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Potomac Yard arena deal challenges Alexandria’s values, says Councilman John Taylor Chapman

ALXnow will be running a series of City Council candidate interviews through the local election filing deadline on April 4.

City Councilman John Taylor Chapman says that he wants small businesses to come out on top, regardless of where the city lands with the $2 billion Potomac Yard arena deal.

Chapman says that it’s “interesting” that Alexandria is being considered for the arena, but that the deal has to be right for the city.

“I think we need to be poised, however we deal with the arena question, to attract business,” Chapman said in a recent interview. “We’re going to have the catalyzation of Potomac Yard. You’re going to be able to have smaller businesses and brands there, not just the national brand or the franchisee.”

He continued, “You are going to have people take a chance on Potomac Yard as a business concept. You don’t have to go very far to the Water Park development that JBG Smith just opened up in National Landing. That’s nothing but small businesses that came to the area. So, opening up opportunities for them happens when you have the catalyzation of that area.”

Like his Council colleagues, Chapman wants more city representation on the Virginia Stadium Authority board, which would own and finance the future home of the Washington Wizards and Washington Capitals. A House version of the bill to create the board was approved earlier this month, but the Senate version of the bill is currently stalled.

“We’ll see if it gets passed in the General Assembly,” Chapman said.

With 12 years of Council experience under his belt, Chapman is running for a fifth three-year term. Winning in the June 18 primary and general election in November would make him the senior member on the seven-person body.

“As Tysons Corner grows, how do we compete?” Chapman said. “As MGM and National Harbor grow, how do we compete? As tourism becomes more complex in the region, how do we compete? With the the challenges with office, how do we retain them? I think that’s the fight that we continue to be in.”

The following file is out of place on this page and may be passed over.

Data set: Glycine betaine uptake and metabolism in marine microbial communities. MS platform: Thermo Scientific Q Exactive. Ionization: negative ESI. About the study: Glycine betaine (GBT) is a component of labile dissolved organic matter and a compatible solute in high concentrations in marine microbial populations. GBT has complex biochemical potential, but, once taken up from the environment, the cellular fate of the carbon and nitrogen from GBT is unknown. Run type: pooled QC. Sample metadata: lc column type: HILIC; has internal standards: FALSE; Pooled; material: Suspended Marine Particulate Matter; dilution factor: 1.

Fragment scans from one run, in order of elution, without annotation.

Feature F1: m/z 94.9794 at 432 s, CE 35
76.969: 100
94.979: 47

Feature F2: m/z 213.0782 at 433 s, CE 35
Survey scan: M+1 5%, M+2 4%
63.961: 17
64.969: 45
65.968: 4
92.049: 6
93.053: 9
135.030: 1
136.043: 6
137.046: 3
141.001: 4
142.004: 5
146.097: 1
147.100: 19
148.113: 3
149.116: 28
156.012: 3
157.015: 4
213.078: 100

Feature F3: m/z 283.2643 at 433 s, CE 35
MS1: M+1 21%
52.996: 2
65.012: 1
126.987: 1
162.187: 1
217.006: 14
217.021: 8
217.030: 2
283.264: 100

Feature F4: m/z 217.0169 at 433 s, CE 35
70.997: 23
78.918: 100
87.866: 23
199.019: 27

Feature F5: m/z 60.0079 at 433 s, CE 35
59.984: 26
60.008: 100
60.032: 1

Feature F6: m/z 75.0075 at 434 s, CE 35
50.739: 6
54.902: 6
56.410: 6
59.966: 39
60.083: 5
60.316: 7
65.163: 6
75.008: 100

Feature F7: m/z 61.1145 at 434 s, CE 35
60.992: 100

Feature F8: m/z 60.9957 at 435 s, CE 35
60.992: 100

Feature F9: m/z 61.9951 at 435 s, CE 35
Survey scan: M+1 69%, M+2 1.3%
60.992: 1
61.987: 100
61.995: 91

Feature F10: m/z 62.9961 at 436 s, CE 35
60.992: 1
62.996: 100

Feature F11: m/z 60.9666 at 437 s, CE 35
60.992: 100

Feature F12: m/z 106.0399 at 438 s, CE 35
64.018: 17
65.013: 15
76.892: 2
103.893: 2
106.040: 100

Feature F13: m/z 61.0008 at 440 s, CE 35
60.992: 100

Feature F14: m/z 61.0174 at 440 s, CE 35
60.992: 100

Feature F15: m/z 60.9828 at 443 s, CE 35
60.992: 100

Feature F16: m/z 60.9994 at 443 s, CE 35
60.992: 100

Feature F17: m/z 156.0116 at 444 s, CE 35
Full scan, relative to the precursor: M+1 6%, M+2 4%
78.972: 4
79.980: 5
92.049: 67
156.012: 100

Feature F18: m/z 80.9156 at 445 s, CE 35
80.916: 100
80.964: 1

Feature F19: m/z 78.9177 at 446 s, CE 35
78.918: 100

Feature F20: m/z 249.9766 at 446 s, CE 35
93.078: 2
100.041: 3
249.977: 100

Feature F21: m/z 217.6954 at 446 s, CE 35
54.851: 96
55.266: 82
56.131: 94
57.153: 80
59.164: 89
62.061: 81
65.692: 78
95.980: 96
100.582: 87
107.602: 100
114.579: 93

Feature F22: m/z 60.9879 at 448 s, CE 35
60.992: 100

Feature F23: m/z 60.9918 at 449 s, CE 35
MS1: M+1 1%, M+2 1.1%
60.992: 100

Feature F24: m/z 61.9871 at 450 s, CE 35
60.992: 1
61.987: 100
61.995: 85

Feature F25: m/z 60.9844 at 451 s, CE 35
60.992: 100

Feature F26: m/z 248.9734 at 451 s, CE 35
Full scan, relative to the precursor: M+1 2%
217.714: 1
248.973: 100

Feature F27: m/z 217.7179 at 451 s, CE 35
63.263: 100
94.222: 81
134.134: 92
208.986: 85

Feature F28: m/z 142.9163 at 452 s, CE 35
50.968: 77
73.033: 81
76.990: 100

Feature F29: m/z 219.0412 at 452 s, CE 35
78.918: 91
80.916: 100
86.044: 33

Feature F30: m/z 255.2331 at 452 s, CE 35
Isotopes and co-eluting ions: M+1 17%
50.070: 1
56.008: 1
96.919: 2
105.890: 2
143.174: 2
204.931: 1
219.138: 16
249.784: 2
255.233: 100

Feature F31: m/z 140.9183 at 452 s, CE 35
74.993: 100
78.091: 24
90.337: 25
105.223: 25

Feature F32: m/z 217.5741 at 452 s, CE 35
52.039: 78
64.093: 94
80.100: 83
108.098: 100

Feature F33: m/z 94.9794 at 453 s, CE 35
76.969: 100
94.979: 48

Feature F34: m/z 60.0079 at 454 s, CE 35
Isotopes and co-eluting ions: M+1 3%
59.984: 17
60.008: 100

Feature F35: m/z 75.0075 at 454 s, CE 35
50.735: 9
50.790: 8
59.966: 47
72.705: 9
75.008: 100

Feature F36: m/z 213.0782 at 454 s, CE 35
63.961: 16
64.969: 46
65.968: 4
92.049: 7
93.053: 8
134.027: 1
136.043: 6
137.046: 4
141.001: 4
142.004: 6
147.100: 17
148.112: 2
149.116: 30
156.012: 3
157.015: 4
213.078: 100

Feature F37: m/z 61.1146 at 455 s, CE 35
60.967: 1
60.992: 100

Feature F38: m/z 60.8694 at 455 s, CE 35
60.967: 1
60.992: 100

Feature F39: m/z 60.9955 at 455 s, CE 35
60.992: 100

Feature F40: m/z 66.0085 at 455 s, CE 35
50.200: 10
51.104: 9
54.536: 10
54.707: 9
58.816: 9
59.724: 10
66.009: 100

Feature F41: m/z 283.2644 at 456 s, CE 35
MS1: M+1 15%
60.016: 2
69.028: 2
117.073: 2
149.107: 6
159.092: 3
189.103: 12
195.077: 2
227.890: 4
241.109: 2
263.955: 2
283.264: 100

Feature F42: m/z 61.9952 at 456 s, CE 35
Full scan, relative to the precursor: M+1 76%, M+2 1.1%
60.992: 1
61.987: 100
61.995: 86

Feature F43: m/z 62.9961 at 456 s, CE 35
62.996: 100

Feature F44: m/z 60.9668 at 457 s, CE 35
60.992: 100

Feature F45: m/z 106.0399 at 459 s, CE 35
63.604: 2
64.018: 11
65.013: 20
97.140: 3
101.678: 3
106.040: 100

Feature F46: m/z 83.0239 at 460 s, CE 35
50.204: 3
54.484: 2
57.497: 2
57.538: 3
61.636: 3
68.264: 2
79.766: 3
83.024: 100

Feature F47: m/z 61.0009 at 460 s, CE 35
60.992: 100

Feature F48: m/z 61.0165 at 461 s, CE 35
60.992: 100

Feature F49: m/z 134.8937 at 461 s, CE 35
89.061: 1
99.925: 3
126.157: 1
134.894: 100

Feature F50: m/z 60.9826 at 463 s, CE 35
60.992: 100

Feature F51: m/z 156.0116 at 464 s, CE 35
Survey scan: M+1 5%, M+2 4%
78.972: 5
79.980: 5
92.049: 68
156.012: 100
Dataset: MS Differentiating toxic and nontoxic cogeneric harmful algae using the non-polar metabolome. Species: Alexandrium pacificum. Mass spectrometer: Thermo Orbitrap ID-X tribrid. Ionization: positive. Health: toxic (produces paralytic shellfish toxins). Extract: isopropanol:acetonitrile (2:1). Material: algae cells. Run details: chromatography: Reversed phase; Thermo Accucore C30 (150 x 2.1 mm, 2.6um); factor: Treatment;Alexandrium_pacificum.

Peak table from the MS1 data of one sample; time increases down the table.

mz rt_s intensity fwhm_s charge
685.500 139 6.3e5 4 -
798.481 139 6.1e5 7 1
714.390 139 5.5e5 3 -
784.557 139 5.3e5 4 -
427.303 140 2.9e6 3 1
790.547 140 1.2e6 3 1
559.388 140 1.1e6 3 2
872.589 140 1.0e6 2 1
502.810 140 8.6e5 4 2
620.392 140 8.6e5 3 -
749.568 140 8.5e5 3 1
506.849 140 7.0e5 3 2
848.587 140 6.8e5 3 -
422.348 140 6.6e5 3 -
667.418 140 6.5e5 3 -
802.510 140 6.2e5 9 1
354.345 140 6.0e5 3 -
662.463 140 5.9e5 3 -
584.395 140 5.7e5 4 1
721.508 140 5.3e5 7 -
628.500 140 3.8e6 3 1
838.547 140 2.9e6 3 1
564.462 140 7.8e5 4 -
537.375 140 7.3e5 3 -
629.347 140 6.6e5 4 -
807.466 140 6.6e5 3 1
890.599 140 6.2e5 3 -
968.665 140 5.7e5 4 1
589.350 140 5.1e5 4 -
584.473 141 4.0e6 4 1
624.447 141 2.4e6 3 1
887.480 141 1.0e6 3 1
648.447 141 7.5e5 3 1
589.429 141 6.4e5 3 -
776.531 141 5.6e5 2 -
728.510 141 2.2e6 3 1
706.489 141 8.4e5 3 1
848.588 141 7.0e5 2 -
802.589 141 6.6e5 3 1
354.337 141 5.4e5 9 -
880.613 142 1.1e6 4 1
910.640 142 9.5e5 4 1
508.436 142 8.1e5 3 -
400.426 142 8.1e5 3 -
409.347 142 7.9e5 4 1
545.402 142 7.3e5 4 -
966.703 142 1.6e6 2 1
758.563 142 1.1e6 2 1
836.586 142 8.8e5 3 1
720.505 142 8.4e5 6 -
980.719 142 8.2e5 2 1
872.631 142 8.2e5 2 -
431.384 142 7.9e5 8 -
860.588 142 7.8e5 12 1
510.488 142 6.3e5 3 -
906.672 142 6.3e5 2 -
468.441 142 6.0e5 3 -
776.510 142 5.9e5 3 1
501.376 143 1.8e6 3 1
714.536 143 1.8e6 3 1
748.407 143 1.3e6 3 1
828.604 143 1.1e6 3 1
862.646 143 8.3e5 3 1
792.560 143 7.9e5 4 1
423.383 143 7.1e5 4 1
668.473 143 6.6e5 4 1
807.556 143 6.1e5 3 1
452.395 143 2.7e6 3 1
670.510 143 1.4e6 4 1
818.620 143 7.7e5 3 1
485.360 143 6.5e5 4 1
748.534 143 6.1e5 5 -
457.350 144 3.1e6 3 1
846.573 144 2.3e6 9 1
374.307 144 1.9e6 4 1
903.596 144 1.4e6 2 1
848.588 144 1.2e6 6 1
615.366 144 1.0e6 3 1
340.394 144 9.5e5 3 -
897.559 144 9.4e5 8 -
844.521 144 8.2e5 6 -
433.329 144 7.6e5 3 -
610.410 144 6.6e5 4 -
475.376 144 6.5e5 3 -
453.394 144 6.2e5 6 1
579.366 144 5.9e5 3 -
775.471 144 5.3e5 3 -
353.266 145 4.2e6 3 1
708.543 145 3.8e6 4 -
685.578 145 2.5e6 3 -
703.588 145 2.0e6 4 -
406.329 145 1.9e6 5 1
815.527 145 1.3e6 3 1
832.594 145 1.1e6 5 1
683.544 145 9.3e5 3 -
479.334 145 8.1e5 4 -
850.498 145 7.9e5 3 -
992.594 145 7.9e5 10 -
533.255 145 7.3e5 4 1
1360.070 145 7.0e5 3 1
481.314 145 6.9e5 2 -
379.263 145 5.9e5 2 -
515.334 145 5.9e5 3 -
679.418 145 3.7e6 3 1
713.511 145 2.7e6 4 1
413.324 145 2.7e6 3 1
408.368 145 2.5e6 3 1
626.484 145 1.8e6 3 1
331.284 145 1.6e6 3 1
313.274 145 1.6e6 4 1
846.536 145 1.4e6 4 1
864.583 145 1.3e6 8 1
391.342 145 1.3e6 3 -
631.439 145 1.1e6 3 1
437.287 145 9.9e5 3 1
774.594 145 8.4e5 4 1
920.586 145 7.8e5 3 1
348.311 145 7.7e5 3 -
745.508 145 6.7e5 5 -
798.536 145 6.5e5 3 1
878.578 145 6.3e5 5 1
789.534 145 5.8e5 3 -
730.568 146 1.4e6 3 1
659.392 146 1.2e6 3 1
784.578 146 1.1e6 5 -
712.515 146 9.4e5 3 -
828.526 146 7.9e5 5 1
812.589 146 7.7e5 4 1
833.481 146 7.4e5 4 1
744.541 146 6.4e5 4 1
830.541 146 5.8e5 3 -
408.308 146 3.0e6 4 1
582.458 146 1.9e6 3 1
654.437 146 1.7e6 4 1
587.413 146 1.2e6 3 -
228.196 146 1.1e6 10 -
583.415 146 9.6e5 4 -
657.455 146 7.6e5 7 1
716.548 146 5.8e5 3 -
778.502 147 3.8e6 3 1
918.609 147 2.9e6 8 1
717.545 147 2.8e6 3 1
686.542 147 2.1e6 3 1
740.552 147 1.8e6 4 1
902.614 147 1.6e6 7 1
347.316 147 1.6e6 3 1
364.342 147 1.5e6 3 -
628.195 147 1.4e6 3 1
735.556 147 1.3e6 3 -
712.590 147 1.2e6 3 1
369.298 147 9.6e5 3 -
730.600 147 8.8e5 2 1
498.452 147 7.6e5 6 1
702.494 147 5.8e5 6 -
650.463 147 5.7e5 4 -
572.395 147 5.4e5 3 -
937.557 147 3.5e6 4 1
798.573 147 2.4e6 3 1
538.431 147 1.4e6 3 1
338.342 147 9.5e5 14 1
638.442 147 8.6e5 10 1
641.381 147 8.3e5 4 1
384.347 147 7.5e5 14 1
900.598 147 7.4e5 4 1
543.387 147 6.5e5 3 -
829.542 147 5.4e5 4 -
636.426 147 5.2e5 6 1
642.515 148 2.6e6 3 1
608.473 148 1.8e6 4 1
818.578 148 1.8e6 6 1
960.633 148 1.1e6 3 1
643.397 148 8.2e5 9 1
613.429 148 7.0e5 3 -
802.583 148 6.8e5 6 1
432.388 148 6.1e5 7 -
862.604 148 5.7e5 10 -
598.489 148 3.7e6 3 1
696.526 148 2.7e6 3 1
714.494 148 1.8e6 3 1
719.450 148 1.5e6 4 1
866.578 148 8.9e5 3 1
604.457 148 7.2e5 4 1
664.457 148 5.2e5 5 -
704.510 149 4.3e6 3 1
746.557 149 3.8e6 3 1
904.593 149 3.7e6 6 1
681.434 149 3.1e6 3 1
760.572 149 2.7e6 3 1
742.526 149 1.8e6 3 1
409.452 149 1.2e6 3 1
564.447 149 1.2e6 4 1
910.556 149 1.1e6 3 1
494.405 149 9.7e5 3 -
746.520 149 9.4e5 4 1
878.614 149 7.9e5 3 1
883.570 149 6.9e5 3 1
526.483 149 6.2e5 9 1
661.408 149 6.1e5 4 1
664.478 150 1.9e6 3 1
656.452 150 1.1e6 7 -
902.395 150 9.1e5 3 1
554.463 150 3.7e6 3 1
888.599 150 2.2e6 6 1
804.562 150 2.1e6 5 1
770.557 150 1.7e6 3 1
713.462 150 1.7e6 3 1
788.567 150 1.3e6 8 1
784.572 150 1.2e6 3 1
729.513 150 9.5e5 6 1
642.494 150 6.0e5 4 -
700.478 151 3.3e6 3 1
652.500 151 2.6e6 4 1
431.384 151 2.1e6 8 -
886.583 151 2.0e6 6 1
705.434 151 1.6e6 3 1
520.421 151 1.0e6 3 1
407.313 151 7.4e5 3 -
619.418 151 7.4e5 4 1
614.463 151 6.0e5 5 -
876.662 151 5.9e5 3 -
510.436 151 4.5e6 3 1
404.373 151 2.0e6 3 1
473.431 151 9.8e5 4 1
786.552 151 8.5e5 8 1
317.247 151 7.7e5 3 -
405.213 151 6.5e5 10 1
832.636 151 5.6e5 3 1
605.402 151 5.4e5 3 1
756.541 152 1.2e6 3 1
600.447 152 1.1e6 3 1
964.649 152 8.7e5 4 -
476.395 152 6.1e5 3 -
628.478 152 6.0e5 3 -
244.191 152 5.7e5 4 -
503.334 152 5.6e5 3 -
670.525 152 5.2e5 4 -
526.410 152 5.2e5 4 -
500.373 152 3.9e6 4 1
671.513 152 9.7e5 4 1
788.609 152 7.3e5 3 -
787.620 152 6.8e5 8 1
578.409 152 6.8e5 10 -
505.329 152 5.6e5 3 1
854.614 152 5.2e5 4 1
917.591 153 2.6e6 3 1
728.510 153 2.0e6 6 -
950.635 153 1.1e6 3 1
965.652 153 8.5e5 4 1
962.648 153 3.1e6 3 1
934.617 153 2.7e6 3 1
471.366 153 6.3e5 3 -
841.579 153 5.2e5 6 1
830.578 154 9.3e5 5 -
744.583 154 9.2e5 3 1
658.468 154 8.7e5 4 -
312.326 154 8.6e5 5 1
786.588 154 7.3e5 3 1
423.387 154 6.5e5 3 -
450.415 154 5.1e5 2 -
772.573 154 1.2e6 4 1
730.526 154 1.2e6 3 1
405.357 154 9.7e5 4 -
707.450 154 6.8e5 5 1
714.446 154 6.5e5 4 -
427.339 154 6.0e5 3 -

The Alexandria native said at his campaign kickoff last month that he’s a product of the rich and poor parts of the city. Chapman grew up with his single mother in public housing in Old Town, and also attended St. Stephens and St. Agnes School throughout middle and high school. He said that his upbringing reinforced a perspective that the city needs to protect its poor and elderly residents.

“I got to see the different side of Alexandria that many of us don’t really get to see and be a part of,” Chapman said. “During the day I went to school with some of the more wealthy folks in our community, and I was also in a community of folks who were trying to make ends meet.”

Chapman said that the city’s recent property tax assessments will mean that Council will have to consider cutting city services in the upcoming fiscal year 2025 budget. He also says that the city will have to keep converting office buildings into apartment buildings.

“It means for this year’s budget that we’re gonna have to look at cuts around city services,” Chapman said. “We need to continue to press on how we deal with losses in the commercial, particularly the office building, sector. We’ve converted a number of old office buildings to residential, and I think that’s something that’s going to continue. I’m not sure that’s in the long-term best interests of the city, because we the cyclical nature of things, but where we are right now, I think it is how you decrease the pain of falling office values.”